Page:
Wednesday, July 23, 2014

Teens struggle to squeeze into the job market

Compiled by Herb Scribner, Deseret News National Edition

Published: Fri, March 14 6:15 p.m. MDT

 Teens are having a tough time getting into the job market. The last decade has teen 16 to 18 year olds lose the amount of opportunities for jobs.

Teens are having a tough time getting into the job market. The last decade has teen 16 to 18 year olds lose the amount of opportunities for jobs.

(Getty Images)

Growth is one thing teenagers won’t find in the job market.

A new report shows that jobs won’t be easy to come by for teenagers. Hartford Business recently reported that opportunity for employment for teens has dropped considerably over the past decade, going from 45 percent in 2000 to 26 percent in 2011, according to a study done by the Brookings Research Institute.

Provo, Utah, has the highest teen employment rate in the United States with about 49 percent of people aged 16 to 19 finding jobs, Hartford Business reported.

The study found that under utilization — “meaning they're either looking for a job, would like to work but aren't looking, or they have a part-time job but would prefer to work full-time” — was a root cause for the lack of growth in teen employment opportunities, Hartford Business reported.

"Underutilization spiked, and that wouldn't happen if people were happily in school and not wanting to work," said Martha Ross, co-author of Brookings’ report.

Another author of the report, Andrew Sum, recently spoke with Bloomberg about the findings, and said it’s a shame that people aren’t taking notice of the lack of teen jobs.

“If the employment rate went down 20 percentage points for adults, what would you call it?” he asked, according to Bloomberg. “For teenagers, it’s worse than the Great Depression. The question is, why don’t we care?”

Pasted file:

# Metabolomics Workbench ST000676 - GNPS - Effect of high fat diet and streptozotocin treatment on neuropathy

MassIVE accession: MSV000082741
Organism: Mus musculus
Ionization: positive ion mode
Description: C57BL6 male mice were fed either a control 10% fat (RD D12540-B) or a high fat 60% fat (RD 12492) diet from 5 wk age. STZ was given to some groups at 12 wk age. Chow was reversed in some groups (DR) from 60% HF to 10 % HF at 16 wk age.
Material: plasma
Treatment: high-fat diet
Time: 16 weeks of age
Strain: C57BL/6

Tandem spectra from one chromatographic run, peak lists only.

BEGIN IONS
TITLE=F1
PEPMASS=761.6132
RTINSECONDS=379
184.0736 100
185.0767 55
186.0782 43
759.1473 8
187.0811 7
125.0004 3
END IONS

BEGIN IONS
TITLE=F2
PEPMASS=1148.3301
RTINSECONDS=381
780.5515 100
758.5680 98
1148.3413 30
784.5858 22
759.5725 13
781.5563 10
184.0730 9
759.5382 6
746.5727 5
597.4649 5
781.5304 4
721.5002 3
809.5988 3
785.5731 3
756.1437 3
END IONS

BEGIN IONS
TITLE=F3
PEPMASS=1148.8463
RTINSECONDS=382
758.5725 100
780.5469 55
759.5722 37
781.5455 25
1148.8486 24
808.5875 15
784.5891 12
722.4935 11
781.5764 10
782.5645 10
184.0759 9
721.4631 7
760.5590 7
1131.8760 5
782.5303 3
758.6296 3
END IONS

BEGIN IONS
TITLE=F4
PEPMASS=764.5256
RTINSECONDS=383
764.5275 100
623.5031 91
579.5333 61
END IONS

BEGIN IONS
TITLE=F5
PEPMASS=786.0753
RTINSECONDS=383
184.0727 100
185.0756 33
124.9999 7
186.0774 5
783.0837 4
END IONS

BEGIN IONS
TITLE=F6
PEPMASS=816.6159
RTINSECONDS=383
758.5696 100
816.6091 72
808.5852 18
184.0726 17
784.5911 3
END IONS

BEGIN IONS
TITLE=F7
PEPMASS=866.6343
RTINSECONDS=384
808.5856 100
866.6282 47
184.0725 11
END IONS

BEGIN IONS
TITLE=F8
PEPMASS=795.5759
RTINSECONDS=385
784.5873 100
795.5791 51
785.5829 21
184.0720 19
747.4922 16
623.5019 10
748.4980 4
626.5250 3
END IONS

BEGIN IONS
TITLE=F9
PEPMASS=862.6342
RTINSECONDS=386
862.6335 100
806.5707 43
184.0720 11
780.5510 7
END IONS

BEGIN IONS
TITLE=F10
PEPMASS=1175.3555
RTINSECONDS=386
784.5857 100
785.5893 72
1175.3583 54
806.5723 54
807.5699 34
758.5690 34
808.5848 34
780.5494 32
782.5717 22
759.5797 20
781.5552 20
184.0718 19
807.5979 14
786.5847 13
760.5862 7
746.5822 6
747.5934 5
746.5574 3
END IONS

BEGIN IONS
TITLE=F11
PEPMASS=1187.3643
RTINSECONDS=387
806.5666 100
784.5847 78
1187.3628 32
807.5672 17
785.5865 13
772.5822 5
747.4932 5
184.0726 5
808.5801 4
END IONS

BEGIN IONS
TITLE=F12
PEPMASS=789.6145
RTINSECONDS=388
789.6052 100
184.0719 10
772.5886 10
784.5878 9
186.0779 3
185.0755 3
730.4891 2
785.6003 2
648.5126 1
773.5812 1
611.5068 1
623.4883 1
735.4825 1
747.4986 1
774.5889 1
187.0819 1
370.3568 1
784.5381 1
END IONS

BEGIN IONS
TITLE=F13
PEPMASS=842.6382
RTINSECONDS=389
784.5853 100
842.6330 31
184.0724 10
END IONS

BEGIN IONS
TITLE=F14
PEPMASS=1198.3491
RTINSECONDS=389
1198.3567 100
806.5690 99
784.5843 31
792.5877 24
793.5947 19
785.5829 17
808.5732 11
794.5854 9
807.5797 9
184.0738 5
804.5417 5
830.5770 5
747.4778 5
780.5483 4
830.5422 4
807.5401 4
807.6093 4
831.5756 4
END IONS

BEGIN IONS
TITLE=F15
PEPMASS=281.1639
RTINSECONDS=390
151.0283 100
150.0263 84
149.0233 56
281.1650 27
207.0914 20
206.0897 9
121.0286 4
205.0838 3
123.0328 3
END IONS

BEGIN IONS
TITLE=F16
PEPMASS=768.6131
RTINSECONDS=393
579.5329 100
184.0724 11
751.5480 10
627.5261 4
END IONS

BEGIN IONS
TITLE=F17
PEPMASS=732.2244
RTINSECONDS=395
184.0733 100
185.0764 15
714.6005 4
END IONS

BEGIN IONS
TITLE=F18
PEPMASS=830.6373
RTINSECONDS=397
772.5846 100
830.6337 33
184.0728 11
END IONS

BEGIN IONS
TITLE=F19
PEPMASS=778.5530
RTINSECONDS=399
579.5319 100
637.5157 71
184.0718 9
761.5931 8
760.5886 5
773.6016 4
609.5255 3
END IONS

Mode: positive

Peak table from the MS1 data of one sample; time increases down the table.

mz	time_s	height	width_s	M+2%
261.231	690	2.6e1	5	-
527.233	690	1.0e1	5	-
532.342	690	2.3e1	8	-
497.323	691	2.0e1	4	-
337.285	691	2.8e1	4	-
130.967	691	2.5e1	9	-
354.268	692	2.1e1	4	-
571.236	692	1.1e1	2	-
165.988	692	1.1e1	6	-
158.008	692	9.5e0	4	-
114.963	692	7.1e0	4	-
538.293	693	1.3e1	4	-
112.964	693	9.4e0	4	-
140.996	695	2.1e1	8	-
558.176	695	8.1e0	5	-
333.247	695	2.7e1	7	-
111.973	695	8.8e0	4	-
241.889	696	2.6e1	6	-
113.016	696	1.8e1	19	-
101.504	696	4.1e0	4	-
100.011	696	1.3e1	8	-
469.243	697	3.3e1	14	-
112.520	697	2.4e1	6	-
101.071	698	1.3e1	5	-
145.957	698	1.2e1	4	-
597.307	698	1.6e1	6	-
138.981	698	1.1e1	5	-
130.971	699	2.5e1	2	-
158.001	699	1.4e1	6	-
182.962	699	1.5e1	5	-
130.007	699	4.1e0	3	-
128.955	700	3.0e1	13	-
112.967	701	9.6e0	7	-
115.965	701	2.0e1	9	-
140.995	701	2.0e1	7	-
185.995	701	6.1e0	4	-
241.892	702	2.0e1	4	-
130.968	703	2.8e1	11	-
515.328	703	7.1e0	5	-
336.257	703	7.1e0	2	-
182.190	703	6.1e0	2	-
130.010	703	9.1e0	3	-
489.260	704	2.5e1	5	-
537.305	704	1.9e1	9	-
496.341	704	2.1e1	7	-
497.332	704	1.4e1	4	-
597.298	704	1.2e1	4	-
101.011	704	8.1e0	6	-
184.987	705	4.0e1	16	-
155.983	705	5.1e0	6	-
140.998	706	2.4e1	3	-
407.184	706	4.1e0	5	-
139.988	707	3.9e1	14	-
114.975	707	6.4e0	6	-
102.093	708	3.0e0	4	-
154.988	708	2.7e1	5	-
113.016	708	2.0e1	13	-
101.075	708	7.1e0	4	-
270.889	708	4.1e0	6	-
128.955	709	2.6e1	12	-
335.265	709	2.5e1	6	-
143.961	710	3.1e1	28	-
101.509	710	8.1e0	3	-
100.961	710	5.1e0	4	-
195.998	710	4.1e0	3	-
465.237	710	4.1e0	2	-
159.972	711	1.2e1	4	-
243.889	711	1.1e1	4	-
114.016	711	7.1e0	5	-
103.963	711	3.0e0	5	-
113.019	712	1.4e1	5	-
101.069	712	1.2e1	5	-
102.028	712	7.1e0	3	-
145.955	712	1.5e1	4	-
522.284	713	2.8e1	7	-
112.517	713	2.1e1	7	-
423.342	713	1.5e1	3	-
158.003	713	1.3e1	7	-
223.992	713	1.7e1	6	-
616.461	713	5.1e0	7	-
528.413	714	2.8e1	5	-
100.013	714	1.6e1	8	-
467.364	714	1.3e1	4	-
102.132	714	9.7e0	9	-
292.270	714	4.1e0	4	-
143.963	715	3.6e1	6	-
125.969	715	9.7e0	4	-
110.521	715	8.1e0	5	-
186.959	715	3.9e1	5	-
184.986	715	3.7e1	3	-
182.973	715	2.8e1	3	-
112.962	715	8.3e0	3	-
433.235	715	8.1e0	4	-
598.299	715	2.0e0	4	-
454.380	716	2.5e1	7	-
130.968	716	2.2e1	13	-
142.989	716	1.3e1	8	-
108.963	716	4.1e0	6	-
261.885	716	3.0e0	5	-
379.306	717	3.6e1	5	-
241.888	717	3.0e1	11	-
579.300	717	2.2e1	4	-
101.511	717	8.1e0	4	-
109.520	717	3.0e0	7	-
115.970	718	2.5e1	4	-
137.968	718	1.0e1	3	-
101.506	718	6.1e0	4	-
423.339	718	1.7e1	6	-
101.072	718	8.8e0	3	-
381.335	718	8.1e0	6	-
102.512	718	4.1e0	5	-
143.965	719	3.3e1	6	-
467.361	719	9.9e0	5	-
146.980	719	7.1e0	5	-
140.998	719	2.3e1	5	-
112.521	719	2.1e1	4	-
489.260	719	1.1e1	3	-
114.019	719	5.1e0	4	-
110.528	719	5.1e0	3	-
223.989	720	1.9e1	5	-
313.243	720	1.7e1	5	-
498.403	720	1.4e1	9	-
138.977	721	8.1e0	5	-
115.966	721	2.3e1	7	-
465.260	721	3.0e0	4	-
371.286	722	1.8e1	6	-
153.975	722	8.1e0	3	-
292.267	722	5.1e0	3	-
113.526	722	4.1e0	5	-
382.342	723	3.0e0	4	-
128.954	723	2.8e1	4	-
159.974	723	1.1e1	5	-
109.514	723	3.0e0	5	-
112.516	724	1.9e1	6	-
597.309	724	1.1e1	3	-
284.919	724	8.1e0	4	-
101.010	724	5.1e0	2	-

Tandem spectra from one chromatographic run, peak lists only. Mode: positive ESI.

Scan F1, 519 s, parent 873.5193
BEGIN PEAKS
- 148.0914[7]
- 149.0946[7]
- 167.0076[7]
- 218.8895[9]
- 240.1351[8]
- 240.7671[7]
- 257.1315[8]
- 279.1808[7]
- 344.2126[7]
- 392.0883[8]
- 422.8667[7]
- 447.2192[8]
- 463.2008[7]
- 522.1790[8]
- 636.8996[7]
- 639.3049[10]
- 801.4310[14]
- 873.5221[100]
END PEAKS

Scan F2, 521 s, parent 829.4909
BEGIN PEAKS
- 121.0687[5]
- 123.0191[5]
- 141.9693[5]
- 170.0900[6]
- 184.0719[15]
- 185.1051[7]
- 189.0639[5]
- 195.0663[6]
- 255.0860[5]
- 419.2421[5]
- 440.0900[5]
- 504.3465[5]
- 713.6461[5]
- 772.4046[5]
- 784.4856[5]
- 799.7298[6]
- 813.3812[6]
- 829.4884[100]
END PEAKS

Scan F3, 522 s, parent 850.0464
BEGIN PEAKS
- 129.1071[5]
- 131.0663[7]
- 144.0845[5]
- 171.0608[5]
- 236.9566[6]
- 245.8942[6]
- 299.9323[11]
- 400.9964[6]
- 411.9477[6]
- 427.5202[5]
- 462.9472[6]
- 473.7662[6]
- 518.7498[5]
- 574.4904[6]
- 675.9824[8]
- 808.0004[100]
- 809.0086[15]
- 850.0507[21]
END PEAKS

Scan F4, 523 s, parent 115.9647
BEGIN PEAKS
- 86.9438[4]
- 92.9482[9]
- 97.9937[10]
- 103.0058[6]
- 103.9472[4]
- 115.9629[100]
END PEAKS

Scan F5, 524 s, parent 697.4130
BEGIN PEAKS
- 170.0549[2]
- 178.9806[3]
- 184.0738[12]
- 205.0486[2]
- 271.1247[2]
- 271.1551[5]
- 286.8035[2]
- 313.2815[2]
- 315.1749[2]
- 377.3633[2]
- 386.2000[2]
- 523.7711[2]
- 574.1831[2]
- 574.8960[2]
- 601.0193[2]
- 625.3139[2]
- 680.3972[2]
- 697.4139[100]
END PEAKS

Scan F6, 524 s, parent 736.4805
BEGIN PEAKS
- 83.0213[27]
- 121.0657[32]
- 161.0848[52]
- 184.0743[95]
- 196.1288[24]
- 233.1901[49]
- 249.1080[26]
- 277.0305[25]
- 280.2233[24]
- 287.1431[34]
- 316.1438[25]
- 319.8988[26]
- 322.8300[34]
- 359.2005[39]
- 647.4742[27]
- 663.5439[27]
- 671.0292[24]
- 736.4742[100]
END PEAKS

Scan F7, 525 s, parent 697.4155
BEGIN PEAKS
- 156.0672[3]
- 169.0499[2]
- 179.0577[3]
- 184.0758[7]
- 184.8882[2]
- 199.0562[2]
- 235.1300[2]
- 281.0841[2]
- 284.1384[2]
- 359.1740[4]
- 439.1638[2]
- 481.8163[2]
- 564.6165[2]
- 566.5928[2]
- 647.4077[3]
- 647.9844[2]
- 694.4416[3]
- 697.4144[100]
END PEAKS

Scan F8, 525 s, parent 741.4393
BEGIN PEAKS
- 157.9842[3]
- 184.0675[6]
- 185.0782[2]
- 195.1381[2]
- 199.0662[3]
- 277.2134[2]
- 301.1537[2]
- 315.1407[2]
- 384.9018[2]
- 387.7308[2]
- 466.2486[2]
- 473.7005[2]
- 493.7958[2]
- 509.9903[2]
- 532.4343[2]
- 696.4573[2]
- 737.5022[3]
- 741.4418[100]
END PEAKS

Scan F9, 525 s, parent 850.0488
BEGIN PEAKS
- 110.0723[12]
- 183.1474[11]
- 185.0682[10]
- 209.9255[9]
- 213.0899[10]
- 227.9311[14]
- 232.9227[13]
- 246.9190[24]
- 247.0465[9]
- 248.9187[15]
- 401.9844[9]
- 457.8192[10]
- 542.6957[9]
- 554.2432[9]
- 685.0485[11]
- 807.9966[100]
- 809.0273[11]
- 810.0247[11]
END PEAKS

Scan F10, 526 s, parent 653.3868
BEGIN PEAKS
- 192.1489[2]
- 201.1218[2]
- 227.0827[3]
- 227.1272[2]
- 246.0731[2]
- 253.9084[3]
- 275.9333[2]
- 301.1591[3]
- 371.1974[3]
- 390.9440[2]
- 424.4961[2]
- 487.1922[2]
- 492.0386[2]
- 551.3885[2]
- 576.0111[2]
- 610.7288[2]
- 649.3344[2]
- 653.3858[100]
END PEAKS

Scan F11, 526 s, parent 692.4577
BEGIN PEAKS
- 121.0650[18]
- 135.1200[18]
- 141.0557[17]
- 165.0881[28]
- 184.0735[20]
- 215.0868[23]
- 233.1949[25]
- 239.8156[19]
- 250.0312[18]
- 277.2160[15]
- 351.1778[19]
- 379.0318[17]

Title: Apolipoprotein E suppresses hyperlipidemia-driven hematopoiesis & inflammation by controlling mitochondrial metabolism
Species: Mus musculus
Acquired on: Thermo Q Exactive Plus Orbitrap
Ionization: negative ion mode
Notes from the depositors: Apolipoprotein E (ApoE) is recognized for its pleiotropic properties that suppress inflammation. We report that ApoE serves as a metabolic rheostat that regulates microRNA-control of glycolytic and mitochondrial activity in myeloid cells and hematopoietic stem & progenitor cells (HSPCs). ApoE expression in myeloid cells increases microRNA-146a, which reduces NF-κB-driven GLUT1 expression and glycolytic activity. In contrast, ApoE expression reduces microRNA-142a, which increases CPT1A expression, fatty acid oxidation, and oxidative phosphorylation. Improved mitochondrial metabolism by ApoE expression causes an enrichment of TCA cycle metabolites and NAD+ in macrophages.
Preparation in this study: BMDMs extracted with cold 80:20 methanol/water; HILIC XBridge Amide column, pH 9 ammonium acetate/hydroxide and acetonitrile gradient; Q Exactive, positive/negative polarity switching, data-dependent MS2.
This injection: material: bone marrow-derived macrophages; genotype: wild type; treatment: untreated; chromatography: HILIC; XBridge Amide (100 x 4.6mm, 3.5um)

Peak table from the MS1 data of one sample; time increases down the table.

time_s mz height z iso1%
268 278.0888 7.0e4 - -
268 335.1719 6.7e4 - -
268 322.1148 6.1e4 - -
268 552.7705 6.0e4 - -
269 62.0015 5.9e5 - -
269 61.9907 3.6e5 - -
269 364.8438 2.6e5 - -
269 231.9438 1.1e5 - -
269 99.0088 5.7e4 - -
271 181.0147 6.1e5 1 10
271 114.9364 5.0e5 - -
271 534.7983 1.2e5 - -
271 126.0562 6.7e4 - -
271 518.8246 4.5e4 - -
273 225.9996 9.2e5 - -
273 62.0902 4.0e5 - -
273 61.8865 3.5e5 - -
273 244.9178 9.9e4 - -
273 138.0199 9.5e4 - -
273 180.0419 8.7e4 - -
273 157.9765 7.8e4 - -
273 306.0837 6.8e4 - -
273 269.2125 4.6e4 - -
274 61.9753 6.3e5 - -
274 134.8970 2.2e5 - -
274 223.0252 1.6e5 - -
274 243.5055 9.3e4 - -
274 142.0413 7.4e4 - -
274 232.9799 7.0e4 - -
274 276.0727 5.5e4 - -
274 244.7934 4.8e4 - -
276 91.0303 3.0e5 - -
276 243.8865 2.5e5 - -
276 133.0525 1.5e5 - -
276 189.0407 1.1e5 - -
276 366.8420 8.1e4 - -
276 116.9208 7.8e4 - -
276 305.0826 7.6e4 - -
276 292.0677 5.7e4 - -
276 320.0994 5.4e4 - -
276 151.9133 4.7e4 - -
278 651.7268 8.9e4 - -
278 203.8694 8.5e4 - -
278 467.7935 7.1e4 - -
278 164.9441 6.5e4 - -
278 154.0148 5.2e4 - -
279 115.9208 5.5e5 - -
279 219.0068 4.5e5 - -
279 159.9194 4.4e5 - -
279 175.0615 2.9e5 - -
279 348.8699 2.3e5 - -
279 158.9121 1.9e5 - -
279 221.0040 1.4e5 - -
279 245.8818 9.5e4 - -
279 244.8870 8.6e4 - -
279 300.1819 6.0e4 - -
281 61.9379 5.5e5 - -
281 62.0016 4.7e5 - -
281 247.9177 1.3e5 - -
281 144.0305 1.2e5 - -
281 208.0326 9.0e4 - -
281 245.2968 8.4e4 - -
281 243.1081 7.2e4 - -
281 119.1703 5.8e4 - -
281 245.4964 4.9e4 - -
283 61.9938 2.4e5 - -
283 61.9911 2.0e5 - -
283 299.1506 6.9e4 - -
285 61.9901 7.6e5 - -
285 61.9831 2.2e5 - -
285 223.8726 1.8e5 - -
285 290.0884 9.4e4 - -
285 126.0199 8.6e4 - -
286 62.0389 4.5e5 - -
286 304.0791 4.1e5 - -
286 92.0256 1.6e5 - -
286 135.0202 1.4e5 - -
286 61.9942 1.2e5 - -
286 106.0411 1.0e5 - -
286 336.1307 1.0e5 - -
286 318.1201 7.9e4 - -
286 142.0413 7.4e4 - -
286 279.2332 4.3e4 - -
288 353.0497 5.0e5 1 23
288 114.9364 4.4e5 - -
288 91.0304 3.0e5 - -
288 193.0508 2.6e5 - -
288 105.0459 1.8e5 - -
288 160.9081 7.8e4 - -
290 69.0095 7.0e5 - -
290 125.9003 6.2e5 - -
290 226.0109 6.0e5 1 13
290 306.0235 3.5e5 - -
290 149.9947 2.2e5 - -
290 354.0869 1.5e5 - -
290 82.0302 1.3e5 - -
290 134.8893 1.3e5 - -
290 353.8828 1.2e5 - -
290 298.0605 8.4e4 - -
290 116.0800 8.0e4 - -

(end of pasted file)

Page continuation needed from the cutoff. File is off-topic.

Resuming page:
It’s going to have effects in the future, too, Sum said, according to Bloomberg. People who can’t find a job when they’re young, he said, are less likely to find one when they’re no longer teenagers, according to Bloomberg.

With the market changing, this isn’t a good sign for teens. Bill Gates recently said at the American Enterprise Institute that technology is going to lead to less jobs, The Blaze reported. This could leave teens in the dark and without an opportunity to find work.

And this is coming at a time when teenage culture is under the microscope. The Atlantic recently published a video previewing a documentary called “Teenage,” which looks at the emergence of youth culture. And The Guardian recently asked readers to send in their thoughts on what it’s like to live as a teenager.

Email: hscribner@deseretnews.com

Twitter: @hscribner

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1. jrgl
CEDAR CITY, UT,
March 14, 2014

Kind of blows a hole in the theory that teenagers are the only ones making minimum wage and therefore no change is necessary.

2. Nosea
Forest Grove, OR,
March 15, 2014

But the "job creators" are creating all these jobs for everyone, just ask the 1% -- we should be grateful. We should be worshiping the 1%, as they are so benevolent (or is it condescending?) to the rest of us.

3. Hutterite
American Fork, UT,
March 15, 2014

It's a tough job market, but don't be so hasty to discount lazy.

4. samhill
Salt Lake City, UT,
March 15, 2014

To "jrgl" of Cedar City, who suggests this story somehow, "blows a hole in the theory that teenagers are the only ones making minimum wage and therefore no change is necessary". I've never heard or seen anyone actually theorize that, "teenagers are the only ones making minimum wage", you have managed to have a completely 180 degree out of phase interpretation of this information.

The fact that teenagers are having an ever more difficult time finding work actually confirms the worry that raising the minimum wage will put a consequently decreasing number of entry-level jobs into a pricing regime that **increases** competition for those jobs and place teenagers at an even greater disadvantage.

The biggest problem of not finding work is not simply the already substantial problem of not having an income, it is not gaining the experience of work that adds to one's skills and general ability to work.

My first formal job was as a janitor's assistant at an elementary school. I was 13 and earned the princely wage of $1.25/hr. Not surprisingly, what I learned about being reliable and working hard was worth far more to me in the long run than the money.

5. RG
Buena Vista, VA,
March 15, 2014

jrgl: I'm not sure where in the article it discusses the minimum wage, and how many teens vs. adults earn it. But speaking of the minimum wage, if there could be a lower minimum wage for teens, a lot more of them would get jobs. Then they'd have experience, and then they could get a raise or get a new job with a higher wage.